An optical image of the cross section of a leaf support (petiole). The notch in the structure points up and is believed to be associated with water flow over the leaf structure. The center of the structure is where the pith cells are located, in a mature leaf the center section would be completely filled with pith cells. This section has been dyed with neutral red and brilliant crystal blue. This picture of the petiole shows a 3 mm wide field of view. The image is a panoramic made from 18 individual images and combined with the panoramic feature in Photoshop.

A sample of the bottom of a cannabis leaf about 3 mm wide. Two types of defensive cell structures are clearly visible: the tall needlelike trichomes and the short ball like glandular trichomes that are the source of the highest levels of THC. The high density of trichomes on modern cannabis leaves should make them a good source of THC. This is a false color SEM image with false color looking from the central rib on the bottom of a leaf towards the edge of the blade.

This is a highly magnification SEM image of the cell structure that allows the carbon dioxide to enter inside the leaf. This is the leaf stoma. The structure is made of two cells called the guard cells that open and close the vent depending on the time of day.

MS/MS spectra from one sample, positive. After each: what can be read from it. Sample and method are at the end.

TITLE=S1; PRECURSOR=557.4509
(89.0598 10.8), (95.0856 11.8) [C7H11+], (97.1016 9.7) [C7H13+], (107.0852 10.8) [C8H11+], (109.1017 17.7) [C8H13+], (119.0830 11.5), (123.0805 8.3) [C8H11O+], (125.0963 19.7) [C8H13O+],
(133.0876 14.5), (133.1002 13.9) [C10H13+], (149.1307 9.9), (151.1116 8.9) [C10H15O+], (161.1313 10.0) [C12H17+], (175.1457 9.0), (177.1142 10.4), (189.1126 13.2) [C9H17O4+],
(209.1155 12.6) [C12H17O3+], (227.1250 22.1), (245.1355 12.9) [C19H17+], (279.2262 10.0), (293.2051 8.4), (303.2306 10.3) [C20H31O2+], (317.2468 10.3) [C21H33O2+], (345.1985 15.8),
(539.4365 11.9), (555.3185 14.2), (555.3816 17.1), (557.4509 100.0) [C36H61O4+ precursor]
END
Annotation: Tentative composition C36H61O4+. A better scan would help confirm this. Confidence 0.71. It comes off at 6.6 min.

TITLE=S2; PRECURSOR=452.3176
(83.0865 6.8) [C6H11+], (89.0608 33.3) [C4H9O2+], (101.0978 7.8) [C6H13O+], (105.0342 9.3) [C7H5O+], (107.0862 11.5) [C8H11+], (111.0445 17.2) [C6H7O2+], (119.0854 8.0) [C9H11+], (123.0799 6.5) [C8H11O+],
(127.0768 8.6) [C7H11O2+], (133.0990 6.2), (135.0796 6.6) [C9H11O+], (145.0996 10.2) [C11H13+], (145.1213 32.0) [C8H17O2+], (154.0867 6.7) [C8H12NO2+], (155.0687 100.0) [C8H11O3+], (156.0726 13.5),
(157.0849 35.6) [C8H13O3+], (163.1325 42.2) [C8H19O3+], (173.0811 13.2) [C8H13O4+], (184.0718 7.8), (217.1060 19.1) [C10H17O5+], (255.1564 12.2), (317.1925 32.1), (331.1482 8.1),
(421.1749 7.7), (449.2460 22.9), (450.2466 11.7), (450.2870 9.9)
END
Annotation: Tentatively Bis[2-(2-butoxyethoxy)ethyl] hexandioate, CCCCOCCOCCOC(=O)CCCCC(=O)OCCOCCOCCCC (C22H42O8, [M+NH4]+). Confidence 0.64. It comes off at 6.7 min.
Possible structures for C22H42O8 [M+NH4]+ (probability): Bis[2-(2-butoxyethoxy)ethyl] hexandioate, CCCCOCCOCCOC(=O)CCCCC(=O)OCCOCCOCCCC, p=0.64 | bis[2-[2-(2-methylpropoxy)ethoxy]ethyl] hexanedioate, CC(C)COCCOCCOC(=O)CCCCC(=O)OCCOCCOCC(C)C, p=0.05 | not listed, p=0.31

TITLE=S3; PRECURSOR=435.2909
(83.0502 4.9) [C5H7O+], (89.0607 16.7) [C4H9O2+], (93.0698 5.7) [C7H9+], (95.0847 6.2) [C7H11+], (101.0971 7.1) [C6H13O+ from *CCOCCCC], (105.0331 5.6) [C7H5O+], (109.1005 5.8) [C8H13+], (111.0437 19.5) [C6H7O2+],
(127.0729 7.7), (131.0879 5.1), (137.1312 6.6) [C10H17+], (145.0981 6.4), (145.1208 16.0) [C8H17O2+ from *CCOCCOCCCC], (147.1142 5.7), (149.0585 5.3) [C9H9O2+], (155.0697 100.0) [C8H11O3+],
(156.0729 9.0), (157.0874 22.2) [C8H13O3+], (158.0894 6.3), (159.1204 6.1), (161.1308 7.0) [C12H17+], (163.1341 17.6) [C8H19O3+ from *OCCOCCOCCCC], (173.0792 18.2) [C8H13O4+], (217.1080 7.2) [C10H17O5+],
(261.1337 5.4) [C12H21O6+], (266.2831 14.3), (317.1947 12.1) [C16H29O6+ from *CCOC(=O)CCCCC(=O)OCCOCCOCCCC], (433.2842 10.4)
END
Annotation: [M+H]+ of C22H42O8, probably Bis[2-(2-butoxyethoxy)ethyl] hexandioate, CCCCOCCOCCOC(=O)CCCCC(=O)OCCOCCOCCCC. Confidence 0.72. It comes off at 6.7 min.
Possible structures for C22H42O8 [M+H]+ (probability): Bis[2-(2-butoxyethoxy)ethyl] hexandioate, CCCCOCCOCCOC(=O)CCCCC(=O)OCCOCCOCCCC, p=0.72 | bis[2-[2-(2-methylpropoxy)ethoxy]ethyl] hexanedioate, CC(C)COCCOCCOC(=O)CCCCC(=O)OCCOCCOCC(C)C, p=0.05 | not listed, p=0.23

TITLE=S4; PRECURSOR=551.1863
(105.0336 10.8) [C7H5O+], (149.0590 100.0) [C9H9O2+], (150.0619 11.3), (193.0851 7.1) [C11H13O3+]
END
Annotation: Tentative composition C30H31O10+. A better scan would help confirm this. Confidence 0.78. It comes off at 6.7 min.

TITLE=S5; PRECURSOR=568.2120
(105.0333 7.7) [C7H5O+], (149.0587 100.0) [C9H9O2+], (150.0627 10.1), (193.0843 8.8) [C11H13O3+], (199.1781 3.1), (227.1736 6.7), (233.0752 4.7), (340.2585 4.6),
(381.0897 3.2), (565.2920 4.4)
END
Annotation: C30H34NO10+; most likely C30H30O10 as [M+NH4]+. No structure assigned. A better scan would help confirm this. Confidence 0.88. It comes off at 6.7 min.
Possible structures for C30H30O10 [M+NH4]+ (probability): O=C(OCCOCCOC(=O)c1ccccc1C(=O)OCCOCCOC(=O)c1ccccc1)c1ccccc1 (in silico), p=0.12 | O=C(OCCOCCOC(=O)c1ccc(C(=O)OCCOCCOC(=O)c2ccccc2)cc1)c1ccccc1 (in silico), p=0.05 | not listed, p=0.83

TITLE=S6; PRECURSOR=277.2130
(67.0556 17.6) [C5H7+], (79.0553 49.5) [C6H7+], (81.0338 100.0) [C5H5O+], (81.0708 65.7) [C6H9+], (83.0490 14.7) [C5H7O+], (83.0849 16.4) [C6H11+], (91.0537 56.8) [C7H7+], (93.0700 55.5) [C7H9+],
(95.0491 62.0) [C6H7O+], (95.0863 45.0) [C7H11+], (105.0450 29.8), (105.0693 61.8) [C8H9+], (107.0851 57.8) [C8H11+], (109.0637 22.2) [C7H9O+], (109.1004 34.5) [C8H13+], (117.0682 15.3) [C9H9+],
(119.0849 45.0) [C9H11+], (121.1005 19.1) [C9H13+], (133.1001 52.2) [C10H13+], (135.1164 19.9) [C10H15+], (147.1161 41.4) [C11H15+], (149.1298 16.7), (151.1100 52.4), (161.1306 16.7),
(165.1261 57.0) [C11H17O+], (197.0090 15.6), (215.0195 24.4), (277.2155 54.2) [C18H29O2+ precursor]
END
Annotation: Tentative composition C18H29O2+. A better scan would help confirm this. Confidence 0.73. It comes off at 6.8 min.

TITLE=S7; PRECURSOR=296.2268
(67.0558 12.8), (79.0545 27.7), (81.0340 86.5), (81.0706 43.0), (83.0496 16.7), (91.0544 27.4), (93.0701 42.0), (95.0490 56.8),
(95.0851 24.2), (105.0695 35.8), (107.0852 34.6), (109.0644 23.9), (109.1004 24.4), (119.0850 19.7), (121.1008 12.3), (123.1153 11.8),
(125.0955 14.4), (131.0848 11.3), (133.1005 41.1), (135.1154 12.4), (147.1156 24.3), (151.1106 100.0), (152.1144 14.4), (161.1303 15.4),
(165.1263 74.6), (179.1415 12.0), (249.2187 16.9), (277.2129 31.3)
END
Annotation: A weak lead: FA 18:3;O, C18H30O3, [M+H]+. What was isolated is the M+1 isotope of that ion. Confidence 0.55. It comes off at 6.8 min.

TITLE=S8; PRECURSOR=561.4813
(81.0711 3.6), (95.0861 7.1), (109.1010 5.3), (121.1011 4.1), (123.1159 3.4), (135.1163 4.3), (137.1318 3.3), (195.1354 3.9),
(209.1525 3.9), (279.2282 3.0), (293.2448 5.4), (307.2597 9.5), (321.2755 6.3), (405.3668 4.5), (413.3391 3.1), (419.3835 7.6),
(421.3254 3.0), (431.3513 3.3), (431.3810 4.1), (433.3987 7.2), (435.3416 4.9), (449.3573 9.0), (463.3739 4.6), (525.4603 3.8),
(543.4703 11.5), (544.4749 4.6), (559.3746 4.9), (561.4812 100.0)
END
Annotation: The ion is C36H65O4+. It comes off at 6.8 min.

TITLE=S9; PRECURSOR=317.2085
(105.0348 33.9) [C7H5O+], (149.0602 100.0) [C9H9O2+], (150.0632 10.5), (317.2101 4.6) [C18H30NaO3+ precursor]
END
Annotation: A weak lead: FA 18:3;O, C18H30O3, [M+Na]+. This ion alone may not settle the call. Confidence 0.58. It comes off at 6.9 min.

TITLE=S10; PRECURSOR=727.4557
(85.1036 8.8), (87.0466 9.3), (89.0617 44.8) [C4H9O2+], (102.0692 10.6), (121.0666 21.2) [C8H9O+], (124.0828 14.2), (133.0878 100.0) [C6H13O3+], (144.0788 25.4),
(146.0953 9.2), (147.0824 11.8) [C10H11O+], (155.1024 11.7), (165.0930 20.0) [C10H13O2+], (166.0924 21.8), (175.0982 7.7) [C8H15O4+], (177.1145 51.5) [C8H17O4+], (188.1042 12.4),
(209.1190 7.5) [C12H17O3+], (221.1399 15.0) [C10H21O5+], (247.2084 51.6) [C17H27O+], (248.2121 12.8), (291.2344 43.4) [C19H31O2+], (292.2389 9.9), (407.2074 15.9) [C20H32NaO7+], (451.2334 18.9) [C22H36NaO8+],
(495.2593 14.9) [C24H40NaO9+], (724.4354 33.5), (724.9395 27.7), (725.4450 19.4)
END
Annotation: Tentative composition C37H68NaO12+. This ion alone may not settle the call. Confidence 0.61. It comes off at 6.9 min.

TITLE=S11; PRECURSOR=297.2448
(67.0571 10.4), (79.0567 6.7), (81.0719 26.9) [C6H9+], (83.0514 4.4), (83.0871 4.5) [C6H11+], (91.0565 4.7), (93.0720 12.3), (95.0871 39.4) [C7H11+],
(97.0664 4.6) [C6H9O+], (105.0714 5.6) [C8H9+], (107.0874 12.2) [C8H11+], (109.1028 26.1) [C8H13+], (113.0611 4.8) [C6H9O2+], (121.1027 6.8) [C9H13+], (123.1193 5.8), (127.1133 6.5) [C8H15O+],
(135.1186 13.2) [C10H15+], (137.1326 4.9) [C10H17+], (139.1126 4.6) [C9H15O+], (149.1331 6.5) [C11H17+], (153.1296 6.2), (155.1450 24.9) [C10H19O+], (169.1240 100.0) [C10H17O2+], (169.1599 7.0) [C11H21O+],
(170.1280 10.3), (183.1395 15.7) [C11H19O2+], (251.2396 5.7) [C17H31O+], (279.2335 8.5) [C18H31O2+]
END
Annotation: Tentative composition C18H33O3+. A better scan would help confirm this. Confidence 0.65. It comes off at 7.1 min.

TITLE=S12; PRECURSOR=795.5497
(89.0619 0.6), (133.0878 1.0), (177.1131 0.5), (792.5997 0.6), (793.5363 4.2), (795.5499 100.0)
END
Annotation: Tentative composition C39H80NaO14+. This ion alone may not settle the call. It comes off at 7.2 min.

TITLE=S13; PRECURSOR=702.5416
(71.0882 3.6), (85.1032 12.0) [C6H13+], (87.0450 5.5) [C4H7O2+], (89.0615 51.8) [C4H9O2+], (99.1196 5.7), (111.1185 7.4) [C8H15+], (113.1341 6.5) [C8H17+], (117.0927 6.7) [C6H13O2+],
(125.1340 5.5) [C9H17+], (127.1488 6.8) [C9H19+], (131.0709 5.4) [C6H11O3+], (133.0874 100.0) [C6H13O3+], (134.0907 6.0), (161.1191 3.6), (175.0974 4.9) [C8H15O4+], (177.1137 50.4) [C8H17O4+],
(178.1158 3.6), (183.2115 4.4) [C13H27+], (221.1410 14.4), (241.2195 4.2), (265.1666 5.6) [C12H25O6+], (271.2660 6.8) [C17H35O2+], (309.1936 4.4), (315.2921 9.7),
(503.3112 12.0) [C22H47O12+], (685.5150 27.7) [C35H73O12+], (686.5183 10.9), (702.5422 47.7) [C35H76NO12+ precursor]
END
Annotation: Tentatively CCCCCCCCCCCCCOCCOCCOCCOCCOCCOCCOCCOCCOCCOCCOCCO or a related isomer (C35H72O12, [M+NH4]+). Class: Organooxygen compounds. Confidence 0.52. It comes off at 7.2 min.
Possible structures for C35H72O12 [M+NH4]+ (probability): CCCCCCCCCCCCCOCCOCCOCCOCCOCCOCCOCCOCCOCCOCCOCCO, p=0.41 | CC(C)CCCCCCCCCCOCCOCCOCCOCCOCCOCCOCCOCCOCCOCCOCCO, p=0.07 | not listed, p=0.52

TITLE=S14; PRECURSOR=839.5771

All three shots are SEM images of the bottom of the leaf. Just look at all those trichomes! Tall needlelike defensive trichomes, and the short spherical glandular trichomes which produce high levels of THC. The chemical THC is produced by the plant to ward off insect and herbivore predators . It just so happens that humans find this chemical of medical interest, and have crossbred the plant to increase the THC levels. THC is shorthand for Tetrahydrocannabinol also known as (( 6aR,10aR)-delta-9-tetrahydrocannabinol), it is the psychoactive chemical in the cannabis plant. THC was first isolated in 1964 by Israeli scientists Raphael Mechoulam and Yechiel Gaoni . If you look closely at the surface you can see the stoma structures scattered around the leaf surface that allow the leaf to breathe .

Scanning electron microscope images of the bud of a cannabis plant. This image shows the diverse forms the trichomes exhibit at the plant bud. The bud of the female plant is also the location of the highest concentration of the medicine THC. Recent measurements have shown that the concentration of THC has been found to be above 8% of the weight of the bud. These measurements are highly variable, depending on water content of the bud and techniques used to measure. The concentration of THC continues to increase due to active breading research.

An individual glandular trichome. Approximately 0.05 mm high, the glandular trichome is the source of the highest concentration of THC in cannabis most often found on the bottom of the leaf and in the plant bud.